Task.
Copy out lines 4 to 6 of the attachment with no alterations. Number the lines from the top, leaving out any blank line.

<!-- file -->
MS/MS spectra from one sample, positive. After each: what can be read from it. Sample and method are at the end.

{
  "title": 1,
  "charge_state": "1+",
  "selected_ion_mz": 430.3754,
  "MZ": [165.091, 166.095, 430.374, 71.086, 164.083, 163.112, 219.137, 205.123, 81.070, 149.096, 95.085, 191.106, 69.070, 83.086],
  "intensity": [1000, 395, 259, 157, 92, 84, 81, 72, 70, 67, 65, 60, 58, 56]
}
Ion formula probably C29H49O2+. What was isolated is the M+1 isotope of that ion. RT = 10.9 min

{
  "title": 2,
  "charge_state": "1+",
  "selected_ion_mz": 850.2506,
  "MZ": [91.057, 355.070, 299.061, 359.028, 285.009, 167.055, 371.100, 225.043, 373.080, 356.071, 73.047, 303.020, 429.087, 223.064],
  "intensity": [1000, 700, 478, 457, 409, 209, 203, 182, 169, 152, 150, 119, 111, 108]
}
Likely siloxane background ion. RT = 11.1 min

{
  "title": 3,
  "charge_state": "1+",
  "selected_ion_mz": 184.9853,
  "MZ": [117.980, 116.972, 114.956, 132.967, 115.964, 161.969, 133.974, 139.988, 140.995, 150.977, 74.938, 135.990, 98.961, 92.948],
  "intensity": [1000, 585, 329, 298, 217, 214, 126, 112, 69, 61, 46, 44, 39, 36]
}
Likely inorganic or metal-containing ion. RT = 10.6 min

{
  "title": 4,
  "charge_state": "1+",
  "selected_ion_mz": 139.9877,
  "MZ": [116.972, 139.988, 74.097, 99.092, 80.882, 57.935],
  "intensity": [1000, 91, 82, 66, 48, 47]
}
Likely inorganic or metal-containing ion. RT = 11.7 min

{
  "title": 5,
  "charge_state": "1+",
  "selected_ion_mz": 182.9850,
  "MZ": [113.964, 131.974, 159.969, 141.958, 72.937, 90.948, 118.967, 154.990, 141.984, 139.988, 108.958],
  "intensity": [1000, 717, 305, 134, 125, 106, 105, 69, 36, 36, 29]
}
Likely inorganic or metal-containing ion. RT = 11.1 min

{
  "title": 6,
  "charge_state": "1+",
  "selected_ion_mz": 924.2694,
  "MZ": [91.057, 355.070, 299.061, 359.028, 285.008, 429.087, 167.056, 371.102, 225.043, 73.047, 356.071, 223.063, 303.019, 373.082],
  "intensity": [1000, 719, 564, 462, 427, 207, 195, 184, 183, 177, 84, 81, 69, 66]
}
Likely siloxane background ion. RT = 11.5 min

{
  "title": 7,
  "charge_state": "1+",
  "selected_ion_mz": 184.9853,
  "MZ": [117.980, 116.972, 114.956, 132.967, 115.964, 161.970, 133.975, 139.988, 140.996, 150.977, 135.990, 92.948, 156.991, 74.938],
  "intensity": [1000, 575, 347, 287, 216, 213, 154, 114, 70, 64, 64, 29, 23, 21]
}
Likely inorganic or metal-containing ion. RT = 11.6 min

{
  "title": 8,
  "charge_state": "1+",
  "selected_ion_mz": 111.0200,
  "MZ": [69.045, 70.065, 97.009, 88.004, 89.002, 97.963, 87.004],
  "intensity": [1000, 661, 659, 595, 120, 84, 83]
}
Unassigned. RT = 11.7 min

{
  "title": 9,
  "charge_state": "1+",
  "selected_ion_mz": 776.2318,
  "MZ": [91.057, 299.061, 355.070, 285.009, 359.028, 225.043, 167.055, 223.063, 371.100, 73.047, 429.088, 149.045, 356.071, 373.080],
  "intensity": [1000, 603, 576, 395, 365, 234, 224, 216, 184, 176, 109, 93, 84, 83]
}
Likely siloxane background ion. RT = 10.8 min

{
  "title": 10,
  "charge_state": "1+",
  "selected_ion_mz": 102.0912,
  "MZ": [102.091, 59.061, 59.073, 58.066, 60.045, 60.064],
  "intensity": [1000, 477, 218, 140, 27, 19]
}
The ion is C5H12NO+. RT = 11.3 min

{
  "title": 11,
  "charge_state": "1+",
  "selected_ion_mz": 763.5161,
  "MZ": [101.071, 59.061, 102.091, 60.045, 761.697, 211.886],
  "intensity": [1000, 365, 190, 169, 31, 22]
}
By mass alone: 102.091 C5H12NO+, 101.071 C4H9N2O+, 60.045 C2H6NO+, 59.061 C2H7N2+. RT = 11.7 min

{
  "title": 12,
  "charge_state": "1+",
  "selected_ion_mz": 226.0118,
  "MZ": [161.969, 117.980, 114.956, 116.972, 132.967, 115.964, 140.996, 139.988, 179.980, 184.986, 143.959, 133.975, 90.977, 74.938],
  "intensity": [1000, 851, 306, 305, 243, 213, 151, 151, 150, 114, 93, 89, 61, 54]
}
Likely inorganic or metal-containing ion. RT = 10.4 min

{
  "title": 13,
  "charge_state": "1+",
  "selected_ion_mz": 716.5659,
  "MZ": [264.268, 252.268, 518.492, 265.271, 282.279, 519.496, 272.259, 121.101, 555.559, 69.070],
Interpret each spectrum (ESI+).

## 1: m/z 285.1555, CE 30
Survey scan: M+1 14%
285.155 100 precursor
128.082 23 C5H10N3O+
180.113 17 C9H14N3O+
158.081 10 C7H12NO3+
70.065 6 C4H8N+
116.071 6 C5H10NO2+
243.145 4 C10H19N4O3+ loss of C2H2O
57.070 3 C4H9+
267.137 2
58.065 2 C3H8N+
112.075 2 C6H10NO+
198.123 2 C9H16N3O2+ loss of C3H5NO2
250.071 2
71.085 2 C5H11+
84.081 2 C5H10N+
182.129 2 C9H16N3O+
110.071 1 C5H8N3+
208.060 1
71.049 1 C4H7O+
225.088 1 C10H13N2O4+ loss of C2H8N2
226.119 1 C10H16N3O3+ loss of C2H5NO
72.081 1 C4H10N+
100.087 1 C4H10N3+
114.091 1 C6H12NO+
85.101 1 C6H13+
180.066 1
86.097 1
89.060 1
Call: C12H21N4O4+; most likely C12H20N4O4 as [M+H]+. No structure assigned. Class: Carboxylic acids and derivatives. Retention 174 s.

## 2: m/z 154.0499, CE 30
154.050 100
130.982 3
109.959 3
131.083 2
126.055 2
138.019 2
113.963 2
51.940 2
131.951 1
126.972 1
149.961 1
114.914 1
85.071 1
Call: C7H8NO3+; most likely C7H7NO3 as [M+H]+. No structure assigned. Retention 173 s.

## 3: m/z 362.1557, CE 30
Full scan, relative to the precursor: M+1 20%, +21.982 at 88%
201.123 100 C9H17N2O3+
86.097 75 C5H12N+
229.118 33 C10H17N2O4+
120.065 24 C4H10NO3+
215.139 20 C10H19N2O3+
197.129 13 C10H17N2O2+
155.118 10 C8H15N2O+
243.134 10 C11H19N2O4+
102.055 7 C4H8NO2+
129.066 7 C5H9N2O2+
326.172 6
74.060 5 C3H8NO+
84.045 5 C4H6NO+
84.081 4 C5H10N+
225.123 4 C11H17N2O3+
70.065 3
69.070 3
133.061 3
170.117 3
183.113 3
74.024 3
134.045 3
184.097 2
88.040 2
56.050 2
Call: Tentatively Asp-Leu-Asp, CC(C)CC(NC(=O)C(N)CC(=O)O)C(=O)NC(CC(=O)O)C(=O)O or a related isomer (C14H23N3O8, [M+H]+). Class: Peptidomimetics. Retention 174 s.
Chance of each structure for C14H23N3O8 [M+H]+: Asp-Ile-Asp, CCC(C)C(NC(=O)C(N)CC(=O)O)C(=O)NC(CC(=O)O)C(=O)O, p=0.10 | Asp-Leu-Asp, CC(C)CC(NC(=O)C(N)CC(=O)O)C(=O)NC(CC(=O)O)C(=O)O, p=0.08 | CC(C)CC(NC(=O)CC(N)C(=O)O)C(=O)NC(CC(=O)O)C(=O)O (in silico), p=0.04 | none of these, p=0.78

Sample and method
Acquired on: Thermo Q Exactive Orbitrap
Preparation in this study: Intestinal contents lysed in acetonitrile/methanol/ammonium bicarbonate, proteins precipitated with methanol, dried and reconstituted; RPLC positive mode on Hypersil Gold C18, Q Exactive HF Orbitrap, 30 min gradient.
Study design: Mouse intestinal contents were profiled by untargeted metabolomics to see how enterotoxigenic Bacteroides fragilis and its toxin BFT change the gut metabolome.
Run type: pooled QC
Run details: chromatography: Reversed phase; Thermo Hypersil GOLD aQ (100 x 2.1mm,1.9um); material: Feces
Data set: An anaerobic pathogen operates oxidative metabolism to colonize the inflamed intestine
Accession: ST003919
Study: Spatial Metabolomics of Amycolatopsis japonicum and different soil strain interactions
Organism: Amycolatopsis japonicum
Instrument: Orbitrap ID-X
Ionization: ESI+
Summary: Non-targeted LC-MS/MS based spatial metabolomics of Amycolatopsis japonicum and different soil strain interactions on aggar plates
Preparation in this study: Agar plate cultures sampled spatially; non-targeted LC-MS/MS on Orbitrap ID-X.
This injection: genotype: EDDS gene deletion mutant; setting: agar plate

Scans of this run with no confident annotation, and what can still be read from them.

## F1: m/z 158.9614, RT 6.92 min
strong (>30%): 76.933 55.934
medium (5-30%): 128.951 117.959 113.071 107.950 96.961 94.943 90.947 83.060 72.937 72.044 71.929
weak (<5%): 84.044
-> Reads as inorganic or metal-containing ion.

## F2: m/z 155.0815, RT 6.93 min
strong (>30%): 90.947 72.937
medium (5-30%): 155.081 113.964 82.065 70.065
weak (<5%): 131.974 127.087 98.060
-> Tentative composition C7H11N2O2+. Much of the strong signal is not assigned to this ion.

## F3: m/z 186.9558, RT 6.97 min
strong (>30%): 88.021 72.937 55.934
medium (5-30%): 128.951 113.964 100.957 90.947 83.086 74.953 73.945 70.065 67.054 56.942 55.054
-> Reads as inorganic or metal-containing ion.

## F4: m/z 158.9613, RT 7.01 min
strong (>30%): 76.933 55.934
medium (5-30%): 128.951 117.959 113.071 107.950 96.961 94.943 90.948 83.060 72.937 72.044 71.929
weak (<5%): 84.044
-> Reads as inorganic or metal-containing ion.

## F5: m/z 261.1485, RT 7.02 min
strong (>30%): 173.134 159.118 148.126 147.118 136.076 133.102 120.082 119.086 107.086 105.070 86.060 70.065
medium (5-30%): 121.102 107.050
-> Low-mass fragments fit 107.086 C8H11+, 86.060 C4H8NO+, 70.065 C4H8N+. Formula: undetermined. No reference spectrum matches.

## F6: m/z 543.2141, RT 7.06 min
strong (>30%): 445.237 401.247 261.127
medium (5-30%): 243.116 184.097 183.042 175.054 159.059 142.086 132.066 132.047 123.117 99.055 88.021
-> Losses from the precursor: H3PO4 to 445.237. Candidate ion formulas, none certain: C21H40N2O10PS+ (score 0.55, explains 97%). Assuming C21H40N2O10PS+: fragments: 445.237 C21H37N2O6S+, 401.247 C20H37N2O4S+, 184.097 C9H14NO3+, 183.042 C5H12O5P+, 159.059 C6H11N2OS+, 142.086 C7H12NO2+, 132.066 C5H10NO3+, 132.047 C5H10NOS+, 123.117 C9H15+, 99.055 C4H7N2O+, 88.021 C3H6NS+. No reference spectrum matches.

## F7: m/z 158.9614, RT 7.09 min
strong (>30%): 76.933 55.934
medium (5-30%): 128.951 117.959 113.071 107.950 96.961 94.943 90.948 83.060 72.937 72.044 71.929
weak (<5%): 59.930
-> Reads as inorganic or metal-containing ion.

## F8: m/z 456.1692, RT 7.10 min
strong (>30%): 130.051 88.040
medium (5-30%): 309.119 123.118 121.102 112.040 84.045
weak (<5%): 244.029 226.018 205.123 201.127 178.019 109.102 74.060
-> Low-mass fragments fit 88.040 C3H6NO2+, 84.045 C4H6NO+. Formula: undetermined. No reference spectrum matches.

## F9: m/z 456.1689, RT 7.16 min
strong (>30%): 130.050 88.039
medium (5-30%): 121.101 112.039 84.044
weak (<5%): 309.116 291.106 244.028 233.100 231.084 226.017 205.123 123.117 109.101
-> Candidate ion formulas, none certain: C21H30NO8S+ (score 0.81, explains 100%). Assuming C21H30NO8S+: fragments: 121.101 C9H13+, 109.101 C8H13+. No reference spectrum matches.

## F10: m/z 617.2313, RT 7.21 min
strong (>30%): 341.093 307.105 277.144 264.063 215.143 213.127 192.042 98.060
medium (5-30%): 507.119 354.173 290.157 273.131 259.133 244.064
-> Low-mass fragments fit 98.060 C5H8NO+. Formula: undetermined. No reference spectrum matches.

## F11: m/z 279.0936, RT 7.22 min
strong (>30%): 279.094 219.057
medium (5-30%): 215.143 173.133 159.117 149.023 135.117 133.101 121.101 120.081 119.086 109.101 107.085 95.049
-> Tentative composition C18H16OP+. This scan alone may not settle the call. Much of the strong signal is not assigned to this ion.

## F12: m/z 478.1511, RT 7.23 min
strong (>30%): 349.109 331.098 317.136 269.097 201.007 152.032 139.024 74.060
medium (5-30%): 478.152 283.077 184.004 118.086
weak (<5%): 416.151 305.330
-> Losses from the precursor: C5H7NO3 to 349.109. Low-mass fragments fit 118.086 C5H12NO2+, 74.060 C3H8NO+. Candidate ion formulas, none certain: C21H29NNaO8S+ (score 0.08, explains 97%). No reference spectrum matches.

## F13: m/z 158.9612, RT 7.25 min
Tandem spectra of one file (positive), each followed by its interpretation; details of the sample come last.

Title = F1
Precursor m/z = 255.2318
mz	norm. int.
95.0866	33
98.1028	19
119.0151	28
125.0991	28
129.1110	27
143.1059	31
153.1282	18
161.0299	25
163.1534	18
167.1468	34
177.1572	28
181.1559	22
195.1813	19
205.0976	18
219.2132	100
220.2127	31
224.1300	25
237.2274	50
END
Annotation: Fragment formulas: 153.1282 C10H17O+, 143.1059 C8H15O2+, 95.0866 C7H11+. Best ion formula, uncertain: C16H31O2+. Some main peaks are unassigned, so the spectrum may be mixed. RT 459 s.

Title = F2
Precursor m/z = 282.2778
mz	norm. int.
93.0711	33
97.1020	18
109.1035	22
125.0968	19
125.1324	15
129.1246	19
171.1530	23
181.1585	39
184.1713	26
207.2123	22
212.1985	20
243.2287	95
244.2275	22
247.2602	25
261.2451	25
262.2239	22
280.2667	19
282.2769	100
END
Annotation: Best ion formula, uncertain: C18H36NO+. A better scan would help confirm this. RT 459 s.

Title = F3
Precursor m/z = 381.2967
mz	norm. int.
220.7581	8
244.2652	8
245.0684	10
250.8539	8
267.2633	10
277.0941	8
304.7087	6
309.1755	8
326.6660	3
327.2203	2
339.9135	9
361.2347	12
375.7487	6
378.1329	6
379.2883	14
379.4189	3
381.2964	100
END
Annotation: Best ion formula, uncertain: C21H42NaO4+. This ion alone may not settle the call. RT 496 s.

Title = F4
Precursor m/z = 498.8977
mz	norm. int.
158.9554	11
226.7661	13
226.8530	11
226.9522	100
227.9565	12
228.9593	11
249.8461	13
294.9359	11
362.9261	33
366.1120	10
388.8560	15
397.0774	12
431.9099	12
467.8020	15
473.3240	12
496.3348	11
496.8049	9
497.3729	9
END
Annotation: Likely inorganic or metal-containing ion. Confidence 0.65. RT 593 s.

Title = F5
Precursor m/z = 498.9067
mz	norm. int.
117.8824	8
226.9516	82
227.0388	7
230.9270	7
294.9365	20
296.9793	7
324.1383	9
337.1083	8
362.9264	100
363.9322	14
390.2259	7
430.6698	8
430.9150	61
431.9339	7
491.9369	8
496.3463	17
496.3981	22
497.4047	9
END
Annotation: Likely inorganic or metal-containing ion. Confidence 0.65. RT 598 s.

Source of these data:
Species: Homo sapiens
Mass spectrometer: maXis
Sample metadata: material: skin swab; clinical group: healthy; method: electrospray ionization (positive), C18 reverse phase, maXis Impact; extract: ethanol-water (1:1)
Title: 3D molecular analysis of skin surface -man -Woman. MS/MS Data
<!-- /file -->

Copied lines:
  "charge_state": "1+",
  "selected_ion_mz": 430.3754,
  "MZ": [165.091, 166.095, 430.374, 71.086, 164.083, 163.112, 219.137, 205.123, 81.070, 149.096, 95.085, 191.106, 69.070, 83.086],